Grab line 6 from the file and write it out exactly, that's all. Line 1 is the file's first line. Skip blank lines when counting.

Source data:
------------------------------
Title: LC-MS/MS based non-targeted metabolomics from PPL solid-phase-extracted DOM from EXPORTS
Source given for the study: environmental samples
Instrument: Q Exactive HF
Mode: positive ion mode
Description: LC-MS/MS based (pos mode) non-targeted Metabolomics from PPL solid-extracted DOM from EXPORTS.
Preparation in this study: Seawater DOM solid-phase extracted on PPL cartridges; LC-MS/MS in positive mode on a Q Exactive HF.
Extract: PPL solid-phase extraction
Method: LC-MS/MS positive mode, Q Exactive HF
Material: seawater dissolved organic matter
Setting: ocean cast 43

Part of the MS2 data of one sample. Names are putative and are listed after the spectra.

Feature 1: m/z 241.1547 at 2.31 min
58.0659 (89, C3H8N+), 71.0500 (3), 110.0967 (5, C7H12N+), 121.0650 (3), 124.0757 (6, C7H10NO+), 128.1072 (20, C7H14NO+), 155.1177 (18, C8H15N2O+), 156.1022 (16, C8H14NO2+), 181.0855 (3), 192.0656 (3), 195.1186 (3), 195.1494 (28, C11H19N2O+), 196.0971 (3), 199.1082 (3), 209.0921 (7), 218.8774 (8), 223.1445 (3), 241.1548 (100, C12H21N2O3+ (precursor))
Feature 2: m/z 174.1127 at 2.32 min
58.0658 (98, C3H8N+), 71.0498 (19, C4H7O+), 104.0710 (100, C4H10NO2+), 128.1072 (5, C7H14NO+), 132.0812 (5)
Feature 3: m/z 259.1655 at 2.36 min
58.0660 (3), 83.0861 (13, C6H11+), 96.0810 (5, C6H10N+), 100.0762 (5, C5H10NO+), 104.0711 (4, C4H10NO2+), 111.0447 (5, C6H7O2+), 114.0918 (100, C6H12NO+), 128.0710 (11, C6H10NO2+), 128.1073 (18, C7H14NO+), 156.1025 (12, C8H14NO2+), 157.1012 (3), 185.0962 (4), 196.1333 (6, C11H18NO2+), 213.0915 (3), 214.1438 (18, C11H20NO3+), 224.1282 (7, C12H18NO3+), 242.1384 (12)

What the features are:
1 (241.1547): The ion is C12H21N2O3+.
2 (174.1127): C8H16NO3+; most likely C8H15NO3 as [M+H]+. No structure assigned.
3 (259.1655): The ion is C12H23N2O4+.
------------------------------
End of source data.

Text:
Preparation in this study: Seawater DOM solid-phase extracted on PPL cartridges; LC-MS/MS in positive mode on a Q Exactive HF.